Kruger hooked on with the New York Knicks, assisting Don Chaney, this season, but Chaney and his staff were sacked two months ago.

The Krugers relocated to Phoenix, where they watched their son Kevin, a 6-foot-2 freshman guard at Arizona State, play for a couple of months. Kevin Kruger averaged 5.3 points, almost two rebounds and a bit more than two assists.

Some had speculated that Kruger might be a natural fit to take over at ASU, where coach Rob Evans just completed a disappointing sixth season in which the Sun Devils finished 10-17 despite the presence of powerful sophomore center Ike Diogu.

However, a source in Phoenix said Kruger was too close with Evans to ever feel comfortable replacing such a good friend. In addition, Kevin Kruger wouldn't exactly like being coached by his father.

Thomas said it would be difficult to guess how quickly Kruger might turn UNLV into a major player.

"You have to look at what he wants to do with the program, the style of play he wants to play and the players there," Thomas said. "It's hard to gauge what a person can do with a program until he gets in there and starts rolling."

Kruger gained acclaim as an athlete at Silver Lake (Kan.) High, where he lettered all four years in baseball, basketball and football.

At Kansas State, he helped the Wildcats win two Big Eight Conference titles and earned that league's player of the year honor twice. He played baseball, as an infielder and pitcher, well enough to play in the minor leagues for the St. Louis Cardinals for one season.

A near-scratch golfer, Kruger has been able to shave that handicap over the winter on some of the finer courses in and around Phoenix.

At Texas-Pan American, Kansas State, Florida and Illinois, Kruger had an 18-year record of 318-233.

Pan Am had won only five games before Kruger arrived. Three seasons later, it went 20-8. When Kruger returned to his alma mater, the Wildcats advanced to the NCAA tournament in four consecutive seasons for the first time in the program's history.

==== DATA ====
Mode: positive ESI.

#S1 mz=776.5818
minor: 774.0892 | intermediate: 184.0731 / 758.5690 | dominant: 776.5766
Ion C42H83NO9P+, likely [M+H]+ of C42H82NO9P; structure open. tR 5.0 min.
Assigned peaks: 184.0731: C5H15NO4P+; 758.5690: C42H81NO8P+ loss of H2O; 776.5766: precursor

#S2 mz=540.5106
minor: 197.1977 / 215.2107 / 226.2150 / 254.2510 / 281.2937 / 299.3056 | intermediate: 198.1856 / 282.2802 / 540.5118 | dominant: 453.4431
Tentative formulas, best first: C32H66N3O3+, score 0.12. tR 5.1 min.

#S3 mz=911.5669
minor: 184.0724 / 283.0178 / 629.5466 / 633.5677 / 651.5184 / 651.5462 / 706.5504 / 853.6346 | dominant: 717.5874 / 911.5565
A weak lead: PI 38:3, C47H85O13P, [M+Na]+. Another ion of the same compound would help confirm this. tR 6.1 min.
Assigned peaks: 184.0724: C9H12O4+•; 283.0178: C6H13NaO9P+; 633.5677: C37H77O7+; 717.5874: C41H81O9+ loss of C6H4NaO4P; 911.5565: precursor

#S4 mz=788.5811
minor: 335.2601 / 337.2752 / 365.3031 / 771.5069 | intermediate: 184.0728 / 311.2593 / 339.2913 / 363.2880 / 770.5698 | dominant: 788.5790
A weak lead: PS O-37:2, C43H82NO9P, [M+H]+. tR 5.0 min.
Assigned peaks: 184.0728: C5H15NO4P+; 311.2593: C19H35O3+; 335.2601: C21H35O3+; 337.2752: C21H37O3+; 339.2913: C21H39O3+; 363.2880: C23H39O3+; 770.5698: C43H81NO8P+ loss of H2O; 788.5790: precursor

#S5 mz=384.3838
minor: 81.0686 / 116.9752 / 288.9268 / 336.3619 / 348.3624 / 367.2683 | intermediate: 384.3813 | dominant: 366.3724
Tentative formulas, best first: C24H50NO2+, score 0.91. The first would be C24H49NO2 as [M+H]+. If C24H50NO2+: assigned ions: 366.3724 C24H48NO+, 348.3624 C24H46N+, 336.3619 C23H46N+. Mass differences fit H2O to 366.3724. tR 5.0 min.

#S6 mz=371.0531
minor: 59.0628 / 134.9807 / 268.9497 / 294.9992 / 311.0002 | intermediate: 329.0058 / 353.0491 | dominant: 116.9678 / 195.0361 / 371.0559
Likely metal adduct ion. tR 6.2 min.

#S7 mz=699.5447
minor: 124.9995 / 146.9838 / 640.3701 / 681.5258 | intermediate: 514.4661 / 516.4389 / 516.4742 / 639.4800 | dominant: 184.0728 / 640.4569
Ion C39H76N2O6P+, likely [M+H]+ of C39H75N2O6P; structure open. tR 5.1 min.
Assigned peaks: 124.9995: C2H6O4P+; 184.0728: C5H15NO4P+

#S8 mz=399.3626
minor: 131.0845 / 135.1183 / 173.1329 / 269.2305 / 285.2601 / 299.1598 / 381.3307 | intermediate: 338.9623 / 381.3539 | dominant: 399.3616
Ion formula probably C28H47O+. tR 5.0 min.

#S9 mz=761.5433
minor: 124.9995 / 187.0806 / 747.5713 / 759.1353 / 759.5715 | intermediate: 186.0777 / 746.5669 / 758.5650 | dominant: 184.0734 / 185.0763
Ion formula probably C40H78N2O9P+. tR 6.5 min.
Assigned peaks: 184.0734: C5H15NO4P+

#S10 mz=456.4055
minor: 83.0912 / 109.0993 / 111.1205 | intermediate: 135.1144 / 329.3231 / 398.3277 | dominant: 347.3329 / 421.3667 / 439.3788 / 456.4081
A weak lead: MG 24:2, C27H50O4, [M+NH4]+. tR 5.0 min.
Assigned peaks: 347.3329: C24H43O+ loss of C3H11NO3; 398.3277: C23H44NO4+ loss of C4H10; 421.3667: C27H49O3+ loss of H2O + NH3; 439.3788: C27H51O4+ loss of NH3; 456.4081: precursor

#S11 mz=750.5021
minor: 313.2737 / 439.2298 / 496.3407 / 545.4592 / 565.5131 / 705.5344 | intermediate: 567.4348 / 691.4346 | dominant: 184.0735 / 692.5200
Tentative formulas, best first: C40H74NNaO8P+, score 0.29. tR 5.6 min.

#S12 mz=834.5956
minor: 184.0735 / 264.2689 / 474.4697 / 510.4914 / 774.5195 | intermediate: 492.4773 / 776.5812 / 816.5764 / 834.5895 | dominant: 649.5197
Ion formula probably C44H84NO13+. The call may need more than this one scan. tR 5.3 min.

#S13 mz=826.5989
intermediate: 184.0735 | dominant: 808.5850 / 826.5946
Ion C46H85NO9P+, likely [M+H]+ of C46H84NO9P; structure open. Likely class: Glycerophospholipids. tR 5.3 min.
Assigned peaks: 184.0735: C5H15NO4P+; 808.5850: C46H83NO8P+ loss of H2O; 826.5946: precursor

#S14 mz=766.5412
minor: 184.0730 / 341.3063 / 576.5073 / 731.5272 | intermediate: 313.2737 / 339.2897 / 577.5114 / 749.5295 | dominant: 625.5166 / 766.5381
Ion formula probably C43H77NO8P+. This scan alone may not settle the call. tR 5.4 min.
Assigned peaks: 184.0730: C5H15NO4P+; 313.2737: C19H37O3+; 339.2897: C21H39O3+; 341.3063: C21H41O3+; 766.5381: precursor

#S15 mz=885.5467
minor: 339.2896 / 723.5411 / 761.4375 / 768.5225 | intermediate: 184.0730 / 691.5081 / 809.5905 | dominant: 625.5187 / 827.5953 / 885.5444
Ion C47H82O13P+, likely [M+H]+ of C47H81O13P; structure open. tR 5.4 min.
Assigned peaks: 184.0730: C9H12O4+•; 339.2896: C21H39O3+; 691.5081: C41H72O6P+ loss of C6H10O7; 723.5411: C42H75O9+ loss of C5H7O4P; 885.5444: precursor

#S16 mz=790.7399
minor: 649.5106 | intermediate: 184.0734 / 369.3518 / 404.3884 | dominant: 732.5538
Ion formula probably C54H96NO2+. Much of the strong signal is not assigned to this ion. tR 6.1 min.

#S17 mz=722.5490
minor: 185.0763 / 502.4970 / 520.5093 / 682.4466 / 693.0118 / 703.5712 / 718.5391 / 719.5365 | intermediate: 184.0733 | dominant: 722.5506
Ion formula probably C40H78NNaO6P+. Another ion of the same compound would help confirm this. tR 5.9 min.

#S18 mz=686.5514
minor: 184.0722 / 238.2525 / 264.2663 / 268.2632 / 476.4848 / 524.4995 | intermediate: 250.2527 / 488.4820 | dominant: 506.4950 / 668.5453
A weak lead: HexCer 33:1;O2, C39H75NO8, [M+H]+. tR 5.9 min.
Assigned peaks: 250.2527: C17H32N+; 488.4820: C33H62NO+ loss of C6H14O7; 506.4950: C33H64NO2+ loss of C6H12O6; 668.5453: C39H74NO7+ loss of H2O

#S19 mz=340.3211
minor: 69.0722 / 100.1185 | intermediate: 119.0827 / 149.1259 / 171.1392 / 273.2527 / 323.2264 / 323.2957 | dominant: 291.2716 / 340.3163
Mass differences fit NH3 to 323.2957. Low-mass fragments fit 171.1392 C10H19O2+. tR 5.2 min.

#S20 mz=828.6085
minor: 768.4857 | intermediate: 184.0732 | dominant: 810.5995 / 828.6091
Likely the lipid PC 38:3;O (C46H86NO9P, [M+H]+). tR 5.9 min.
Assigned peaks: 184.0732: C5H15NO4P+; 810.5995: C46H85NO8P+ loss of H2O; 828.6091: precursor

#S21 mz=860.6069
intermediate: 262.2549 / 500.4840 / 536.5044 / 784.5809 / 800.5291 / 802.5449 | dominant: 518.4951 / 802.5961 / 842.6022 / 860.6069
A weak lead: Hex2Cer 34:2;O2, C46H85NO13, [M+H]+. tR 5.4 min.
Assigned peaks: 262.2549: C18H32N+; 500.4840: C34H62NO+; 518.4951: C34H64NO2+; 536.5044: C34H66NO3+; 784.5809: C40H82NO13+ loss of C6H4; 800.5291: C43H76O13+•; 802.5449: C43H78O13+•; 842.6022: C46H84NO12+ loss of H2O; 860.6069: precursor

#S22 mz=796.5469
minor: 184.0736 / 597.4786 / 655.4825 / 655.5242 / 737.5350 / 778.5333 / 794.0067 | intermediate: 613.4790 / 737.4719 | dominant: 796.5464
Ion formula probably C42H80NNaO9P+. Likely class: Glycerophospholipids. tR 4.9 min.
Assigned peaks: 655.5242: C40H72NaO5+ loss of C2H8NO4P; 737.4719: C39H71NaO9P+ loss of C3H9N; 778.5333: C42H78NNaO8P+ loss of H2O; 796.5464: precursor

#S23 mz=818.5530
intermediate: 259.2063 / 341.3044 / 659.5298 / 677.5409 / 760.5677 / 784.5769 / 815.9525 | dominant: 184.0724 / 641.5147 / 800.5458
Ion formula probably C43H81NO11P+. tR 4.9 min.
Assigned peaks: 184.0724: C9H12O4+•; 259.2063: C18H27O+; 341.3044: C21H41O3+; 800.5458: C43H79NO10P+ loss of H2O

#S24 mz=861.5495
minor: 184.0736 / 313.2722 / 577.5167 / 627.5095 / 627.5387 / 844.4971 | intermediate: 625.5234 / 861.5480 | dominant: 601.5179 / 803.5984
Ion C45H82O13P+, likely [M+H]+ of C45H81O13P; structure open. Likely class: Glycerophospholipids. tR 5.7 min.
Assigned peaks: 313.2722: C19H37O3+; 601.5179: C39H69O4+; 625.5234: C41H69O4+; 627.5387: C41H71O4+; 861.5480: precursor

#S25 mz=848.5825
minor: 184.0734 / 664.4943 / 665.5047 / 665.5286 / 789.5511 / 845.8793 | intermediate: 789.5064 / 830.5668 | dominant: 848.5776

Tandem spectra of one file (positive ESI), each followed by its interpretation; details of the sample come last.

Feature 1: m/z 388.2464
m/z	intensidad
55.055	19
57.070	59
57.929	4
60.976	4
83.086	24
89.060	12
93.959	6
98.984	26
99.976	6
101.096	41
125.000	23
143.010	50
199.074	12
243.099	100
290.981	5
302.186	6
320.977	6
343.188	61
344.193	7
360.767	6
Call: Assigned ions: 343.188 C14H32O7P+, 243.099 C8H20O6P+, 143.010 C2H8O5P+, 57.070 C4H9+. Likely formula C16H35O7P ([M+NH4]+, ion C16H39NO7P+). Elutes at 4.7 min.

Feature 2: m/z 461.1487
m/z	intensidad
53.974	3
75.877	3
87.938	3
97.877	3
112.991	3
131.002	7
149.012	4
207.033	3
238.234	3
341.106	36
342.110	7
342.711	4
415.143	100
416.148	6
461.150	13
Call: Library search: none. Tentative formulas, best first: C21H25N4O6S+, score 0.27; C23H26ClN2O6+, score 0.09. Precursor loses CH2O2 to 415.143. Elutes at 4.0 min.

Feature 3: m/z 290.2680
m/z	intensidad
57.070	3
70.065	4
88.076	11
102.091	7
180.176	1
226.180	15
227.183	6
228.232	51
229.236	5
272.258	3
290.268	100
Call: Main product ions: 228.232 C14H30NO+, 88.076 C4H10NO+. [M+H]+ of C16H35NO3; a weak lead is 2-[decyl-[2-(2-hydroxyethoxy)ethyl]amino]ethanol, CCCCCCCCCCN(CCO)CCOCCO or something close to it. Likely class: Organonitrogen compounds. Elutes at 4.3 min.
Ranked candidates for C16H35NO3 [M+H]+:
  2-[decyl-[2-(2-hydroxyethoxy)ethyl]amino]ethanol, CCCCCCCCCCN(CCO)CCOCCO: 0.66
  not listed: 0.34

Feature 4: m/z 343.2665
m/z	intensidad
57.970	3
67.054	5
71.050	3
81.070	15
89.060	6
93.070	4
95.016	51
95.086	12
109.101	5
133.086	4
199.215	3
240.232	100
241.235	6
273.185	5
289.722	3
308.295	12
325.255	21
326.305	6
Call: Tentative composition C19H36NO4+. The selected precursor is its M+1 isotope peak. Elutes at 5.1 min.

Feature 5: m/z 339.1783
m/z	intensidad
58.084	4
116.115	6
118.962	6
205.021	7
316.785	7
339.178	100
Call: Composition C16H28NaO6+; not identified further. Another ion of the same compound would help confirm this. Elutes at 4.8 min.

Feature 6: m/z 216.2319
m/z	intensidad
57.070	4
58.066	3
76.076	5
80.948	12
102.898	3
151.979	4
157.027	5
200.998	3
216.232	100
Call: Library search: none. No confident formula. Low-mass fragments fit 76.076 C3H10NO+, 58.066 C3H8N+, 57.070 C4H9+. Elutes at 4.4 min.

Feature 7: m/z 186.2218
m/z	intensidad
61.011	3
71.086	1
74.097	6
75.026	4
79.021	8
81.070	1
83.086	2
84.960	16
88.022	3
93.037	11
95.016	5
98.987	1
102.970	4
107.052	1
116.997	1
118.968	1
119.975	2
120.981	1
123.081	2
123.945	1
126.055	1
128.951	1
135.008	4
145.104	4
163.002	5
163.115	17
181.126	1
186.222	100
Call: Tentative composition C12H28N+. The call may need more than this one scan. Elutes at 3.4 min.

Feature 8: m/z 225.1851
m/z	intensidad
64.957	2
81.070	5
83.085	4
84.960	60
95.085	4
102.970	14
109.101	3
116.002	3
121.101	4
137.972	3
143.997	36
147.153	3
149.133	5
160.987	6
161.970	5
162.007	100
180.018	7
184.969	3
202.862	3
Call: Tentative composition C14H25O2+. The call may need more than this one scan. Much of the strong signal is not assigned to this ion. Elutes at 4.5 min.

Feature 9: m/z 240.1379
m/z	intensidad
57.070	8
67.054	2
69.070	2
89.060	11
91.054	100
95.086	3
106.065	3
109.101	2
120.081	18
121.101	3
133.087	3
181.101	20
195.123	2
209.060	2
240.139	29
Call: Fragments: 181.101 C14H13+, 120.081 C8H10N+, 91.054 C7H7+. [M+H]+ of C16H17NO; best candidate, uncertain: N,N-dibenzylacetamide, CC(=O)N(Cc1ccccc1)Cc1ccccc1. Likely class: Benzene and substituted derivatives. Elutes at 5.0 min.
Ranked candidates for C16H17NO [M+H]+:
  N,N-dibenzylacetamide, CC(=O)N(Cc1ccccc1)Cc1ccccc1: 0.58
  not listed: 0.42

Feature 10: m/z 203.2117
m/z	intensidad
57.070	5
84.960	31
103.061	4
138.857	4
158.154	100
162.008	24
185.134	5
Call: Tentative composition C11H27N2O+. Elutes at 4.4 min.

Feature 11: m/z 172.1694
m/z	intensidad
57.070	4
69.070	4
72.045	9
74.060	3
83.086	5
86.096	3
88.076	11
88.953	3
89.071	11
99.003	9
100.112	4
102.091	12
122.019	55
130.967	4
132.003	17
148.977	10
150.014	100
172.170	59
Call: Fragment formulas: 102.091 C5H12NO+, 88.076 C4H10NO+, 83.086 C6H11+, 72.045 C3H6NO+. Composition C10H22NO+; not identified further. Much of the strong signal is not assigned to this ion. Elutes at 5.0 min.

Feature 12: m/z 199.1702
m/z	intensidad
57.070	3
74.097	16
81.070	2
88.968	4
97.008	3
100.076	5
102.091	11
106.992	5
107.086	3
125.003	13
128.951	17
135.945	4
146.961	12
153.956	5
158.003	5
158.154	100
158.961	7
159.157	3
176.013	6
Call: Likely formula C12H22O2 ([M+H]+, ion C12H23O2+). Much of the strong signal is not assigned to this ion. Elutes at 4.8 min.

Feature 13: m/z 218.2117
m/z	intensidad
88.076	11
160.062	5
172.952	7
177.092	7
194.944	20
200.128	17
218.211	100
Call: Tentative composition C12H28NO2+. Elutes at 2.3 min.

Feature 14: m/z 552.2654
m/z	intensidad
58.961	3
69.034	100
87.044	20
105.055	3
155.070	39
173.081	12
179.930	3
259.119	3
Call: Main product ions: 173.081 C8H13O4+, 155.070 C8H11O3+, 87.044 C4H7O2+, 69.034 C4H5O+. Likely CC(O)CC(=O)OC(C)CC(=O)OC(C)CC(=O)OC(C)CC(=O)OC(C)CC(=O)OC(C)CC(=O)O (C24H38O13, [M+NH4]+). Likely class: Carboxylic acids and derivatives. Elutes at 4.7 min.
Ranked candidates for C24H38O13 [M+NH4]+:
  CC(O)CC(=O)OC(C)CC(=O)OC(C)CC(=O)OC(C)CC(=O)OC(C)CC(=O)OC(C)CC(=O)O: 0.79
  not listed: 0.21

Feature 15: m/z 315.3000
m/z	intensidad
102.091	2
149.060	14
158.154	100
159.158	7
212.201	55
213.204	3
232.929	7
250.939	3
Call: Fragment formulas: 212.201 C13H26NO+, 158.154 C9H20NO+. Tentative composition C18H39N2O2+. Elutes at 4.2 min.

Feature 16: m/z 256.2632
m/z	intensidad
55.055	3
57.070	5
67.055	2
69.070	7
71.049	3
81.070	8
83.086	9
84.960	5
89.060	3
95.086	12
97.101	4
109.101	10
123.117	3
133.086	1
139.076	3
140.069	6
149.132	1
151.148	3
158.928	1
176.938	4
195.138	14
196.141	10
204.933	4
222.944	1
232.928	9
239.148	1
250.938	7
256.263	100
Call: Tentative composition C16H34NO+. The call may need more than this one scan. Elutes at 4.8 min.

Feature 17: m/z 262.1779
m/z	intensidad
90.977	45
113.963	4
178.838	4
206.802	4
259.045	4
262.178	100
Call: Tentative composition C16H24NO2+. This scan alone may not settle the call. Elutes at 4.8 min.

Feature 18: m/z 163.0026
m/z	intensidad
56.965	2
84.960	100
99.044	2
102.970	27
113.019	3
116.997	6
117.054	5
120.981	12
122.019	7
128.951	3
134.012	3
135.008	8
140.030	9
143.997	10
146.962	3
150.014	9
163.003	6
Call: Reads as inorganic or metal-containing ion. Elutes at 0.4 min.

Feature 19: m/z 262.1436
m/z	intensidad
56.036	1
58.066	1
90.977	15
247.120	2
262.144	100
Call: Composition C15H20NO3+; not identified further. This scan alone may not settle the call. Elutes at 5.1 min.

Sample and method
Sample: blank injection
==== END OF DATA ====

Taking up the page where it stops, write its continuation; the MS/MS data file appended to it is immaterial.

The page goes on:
In that second season, with Mitch Richmond, Kansas State went to the Elite Eight before losing to North Carolina for a spot in the Final Four.

Kruger repeated that success in Gainesville, Fla. In his fourth season as Florida's boss, he completed a transformation from a moribund program (7-21 before he arrived) into a Final Four participant that won a school-record 29 games.

Former South Carolina coach Eddie Fogler rejoiced when Kruger left Florida, and the Southeastern Conference, to take over at Illinois in 1997.

"In some ways, I'm happy to see him go because he can coach his tail off," Fogler said. "His teams are extremely difficult to play and beat. Lon took Florida from rock bottom to the Final Four."

In nine NCAA tournaments, Kruger is 11-9. If he guides UNLV into that tournament, it will be the fourth program he has steered into the NCAAs. Only Eddie Sutton and Jim Harrick have accomplished that feat.

And his programs have never attracted NCAA investigators, something Duke coach Mike Krzyzewski noted when Kruger was at Illinois.

"Without a doubt, Lon is one of the best tacticians in the game," Krzyzewski said. "I love Lon. He does everything above board. He has a program (Illinois fans) can be proud of."